We are pleased to release a new, unique web app, taxonomer.iobio, for real-time interactive analysis of metagenomic data, based on the methods published today in a paper in Genome Biology. Taxonomer.iobio is the result of what has been a really fun and productive collaboration between the Taxonomer team (the laboratories of Mark Yandell, Robert Schlaberg, and Karen Eilbeck) developing a super fast and accurate taxonomic DNA read classification software, and the iobio team in the laboratory of Gabor Marth turning it into an intuitive and interactive web analysis tool. Taxonomer has a very wide application area, including clinical diagnostics (see press release from the ARUP Reference Diagnostic Laboratory). Here we focus on the web app that can be used as a "microscope" for essentially all types of DNA or RNA sequencing datasets.
In a nutshell, users of this tool need to specify (but not upload!) a FASTA or FASTQ format sequence file containing either RNA-Seq gene expression data or the output of a DNA sequencing experiment. Taxonmer.iobio streams the first several thousand sequencing reads to Taxonomer which quickly classifies the reads, and returns the results to the analysis app where it is visualized. It should only take a few seconds to see the gross biological composition of your data, after which you can dig down into each kingdom (e.g. bacteria, viruses, fungi) to see higher-resolution classification, sometimes down to the species or even strain level.
First a quick intro to the different parts of taxonomer.iobio.
Taxonomer analyzes the incoming read data in two steps: (1) a binner step, which is shown as a pie chart and (2) a classifier step, which is shown as a sunburst chart. The number of reads that are classified are shown in the data overview panel (red arrow below). More information regarding why some reads are not classified can be found in the paper.
Binner Pie Chart
Taxonomer first quickly identifies each read as being in one of the following bins Human, Bacterial, Viral, Phage, Fungal, PhiX, Ambiguous, or Unknown. Ambiguous is for reads that fit into 2 or more bins and unknown is for reads that do not fit into any bin. The pie chart below has two parts: (1) the traditional pie chart displays the binner information and (2) the outer edge of the pie chart (blue arrow) displays the subset of the binned reads that could be further classified. In the pie chart below only bacterial and viral reads could be further classified.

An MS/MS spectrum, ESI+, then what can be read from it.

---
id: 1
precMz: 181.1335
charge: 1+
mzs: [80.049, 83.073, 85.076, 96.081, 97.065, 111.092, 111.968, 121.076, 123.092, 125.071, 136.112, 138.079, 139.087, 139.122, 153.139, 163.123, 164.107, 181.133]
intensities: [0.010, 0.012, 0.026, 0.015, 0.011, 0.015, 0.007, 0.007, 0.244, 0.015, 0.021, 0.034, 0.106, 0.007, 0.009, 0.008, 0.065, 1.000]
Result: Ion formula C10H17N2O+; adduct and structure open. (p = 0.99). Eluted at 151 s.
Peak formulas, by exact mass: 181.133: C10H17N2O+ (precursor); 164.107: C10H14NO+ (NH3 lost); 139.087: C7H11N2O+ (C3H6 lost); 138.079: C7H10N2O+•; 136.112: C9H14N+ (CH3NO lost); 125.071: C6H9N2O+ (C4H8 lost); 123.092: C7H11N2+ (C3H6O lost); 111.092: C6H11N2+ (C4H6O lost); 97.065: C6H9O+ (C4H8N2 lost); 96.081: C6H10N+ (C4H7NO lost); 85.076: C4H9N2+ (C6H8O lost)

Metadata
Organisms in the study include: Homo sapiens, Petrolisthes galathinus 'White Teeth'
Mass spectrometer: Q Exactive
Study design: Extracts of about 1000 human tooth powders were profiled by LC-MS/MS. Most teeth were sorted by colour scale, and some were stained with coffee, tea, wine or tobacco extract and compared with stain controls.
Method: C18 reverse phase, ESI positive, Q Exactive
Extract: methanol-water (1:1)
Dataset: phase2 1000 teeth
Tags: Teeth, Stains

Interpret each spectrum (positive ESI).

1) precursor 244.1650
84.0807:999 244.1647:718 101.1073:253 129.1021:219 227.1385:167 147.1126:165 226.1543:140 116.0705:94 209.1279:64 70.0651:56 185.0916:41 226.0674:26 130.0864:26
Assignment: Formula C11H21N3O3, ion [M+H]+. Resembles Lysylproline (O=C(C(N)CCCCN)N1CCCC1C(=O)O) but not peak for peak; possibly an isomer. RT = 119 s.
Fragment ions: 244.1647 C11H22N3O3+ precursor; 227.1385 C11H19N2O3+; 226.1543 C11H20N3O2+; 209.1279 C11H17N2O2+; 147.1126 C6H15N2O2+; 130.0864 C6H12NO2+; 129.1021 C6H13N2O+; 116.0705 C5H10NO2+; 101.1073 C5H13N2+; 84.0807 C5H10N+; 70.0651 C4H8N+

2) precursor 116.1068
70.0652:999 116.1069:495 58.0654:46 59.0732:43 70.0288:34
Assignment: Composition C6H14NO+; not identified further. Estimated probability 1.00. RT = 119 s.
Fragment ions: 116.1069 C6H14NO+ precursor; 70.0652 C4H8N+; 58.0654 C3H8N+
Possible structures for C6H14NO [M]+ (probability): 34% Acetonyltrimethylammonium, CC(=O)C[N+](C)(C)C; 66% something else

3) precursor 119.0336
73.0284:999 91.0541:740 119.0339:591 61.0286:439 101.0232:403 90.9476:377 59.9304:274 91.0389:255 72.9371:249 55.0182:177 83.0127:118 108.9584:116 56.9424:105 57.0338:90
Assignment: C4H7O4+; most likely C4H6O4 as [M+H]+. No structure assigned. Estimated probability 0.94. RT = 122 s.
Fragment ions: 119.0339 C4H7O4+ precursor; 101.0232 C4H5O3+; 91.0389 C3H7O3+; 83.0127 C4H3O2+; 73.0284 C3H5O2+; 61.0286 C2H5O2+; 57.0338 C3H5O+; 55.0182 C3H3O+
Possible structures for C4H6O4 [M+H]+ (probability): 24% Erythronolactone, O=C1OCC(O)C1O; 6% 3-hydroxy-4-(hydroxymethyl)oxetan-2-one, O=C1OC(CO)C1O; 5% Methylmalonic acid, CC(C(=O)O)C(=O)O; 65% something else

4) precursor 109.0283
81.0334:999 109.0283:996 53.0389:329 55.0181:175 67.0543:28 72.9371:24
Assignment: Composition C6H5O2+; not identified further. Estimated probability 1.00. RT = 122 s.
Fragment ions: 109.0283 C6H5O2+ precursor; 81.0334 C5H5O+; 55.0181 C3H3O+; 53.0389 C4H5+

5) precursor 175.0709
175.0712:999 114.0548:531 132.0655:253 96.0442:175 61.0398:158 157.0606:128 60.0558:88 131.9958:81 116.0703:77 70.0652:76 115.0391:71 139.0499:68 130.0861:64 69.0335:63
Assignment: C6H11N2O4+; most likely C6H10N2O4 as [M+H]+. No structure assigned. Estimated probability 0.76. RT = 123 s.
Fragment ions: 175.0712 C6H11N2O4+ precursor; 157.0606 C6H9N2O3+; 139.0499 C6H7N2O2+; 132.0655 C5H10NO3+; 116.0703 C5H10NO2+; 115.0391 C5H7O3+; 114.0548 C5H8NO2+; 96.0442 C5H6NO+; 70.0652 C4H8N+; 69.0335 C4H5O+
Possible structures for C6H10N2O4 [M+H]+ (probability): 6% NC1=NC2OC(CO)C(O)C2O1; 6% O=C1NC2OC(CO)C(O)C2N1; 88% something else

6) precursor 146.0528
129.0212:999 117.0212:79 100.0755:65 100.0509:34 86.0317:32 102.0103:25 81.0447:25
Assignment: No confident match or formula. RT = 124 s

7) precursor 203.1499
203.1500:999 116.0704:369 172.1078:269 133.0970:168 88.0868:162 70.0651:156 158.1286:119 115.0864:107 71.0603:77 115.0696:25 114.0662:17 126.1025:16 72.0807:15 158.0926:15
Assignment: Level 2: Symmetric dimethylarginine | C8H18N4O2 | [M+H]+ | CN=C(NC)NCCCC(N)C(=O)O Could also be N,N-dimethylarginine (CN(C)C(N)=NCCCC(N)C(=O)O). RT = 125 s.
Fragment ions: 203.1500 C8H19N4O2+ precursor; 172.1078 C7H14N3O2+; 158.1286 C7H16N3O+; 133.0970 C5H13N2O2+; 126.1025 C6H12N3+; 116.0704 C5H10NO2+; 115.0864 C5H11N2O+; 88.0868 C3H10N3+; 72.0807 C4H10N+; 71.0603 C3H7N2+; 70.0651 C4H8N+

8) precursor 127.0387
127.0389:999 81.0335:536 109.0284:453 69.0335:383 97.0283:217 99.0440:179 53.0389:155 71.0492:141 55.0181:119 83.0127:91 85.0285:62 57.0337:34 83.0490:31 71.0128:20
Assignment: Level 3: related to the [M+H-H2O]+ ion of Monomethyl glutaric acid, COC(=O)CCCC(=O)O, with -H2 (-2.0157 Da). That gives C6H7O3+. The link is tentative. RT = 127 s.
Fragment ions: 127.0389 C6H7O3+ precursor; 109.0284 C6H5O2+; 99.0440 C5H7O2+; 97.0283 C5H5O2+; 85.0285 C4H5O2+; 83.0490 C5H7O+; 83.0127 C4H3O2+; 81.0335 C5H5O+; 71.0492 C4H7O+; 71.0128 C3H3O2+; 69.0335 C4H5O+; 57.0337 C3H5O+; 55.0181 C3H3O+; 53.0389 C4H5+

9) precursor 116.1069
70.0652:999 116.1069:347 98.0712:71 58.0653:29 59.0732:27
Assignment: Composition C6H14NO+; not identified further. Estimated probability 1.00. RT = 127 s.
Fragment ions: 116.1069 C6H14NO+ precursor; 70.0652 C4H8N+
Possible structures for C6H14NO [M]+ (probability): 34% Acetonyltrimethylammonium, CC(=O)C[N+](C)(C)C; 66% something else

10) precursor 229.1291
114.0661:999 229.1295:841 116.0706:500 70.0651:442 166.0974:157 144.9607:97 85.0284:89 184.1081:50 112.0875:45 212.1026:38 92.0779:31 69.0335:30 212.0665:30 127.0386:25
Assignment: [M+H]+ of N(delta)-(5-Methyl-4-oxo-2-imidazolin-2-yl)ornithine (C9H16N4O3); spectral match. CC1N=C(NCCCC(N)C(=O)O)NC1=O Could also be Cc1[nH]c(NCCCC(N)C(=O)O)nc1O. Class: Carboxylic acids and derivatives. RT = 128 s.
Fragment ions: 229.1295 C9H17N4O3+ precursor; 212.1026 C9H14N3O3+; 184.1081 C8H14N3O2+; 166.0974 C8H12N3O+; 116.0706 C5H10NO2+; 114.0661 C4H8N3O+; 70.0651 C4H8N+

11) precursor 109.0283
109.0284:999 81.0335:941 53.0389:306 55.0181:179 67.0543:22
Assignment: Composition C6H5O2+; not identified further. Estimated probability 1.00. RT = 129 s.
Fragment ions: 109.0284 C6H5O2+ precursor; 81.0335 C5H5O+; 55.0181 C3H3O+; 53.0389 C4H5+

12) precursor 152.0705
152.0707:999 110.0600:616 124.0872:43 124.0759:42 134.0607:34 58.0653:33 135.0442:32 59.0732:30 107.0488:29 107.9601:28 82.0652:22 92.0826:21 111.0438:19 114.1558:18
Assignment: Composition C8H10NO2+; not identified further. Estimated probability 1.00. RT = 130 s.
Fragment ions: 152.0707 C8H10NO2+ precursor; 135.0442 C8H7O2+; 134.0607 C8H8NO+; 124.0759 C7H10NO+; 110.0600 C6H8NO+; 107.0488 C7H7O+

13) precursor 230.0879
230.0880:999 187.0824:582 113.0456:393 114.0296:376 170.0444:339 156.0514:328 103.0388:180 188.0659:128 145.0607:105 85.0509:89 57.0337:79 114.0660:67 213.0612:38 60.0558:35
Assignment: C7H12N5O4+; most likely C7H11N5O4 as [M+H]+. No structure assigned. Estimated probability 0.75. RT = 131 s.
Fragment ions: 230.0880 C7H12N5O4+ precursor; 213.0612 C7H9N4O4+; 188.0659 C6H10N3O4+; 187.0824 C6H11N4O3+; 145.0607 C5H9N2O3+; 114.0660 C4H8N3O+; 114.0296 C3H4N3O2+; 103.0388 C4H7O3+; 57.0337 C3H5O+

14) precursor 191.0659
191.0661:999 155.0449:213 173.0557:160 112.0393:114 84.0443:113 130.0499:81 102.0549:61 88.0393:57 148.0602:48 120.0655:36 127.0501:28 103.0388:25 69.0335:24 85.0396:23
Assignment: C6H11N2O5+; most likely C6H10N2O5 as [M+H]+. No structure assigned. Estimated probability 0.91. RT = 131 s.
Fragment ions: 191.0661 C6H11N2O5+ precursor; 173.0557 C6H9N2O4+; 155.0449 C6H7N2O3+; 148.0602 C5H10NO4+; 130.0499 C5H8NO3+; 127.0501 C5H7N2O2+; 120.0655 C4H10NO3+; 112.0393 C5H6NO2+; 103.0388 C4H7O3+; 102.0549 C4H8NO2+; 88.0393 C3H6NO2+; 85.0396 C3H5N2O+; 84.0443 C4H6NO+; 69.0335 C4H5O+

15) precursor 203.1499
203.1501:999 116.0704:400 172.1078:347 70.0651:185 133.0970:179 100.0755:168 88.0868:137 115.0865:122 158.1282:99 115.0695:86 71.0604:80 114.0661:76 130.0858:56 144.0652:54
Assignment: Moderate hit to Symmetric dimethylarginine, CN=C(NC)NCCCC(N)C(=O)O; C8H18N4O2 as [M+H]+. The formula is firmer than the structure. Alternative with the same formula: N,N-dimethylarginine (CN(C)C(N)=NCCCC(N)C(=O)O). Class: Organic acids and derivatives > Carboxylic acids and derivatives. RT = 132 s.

After binning, Taxonomer proceeds to more finely classify the reads. This could result in a read being classified into a particular phylum or even into a particular species, if sufficiently unique. For example, the Sunburst below goes from a broader classification of Bacteria Kingdom in the middle to a finer classification along the edges. Additionally, the size of each arc in the sunburst contains all the reads that classified to that specific arc and its children arcs. For example, the Class Alphaproteobacteria in the sunburst below contains all the reads that can be classified to the Alphaproteobacteria, regardless of whether those reads can be more finely classified (e.g. Order Rhizobiales).
A few good features
Just a few things worth pointing out.
One of the nice things about working with data as URLs and public databases is that all analyses can be easily shared. Simply copy and paste the URL in the browser bar and the analysis can be shared with anyone! We think easy sharing is really important for open science, so try to include it in all our apps.
Full SRA and ENA Database Support
The SRA database can be accessed easily via their SRAtool kit, so we added support to analyze any sample as long as you know its SRR, DRR, or ERR accession id. This is a lot of fun when paired with cool datasets like the Pathomap Project, which swabbed and sequenced a bunch of areas around the NYC Subway system. Here is a bench in central park that you can find some bacteria used in culturing mozzarella, so you know people are eating their lunch there! To see the bacteria you have to zoom into All ->Bacteria ->Firmicutes ->Bacilli ->Lactobacillales. Of course if you look at the viral sequence found on the same bench it may make you rethink if you would want to eat your lunch there.
We also fully support ENA, the EBI Nuceotid Archive. Since ENA supplies http links to their raw fastq files, we can analyze ENA data without without any extra effort. And here's a human sequencing data sample and you can quickly see that there is a little contamination example in taxonomer.iobio.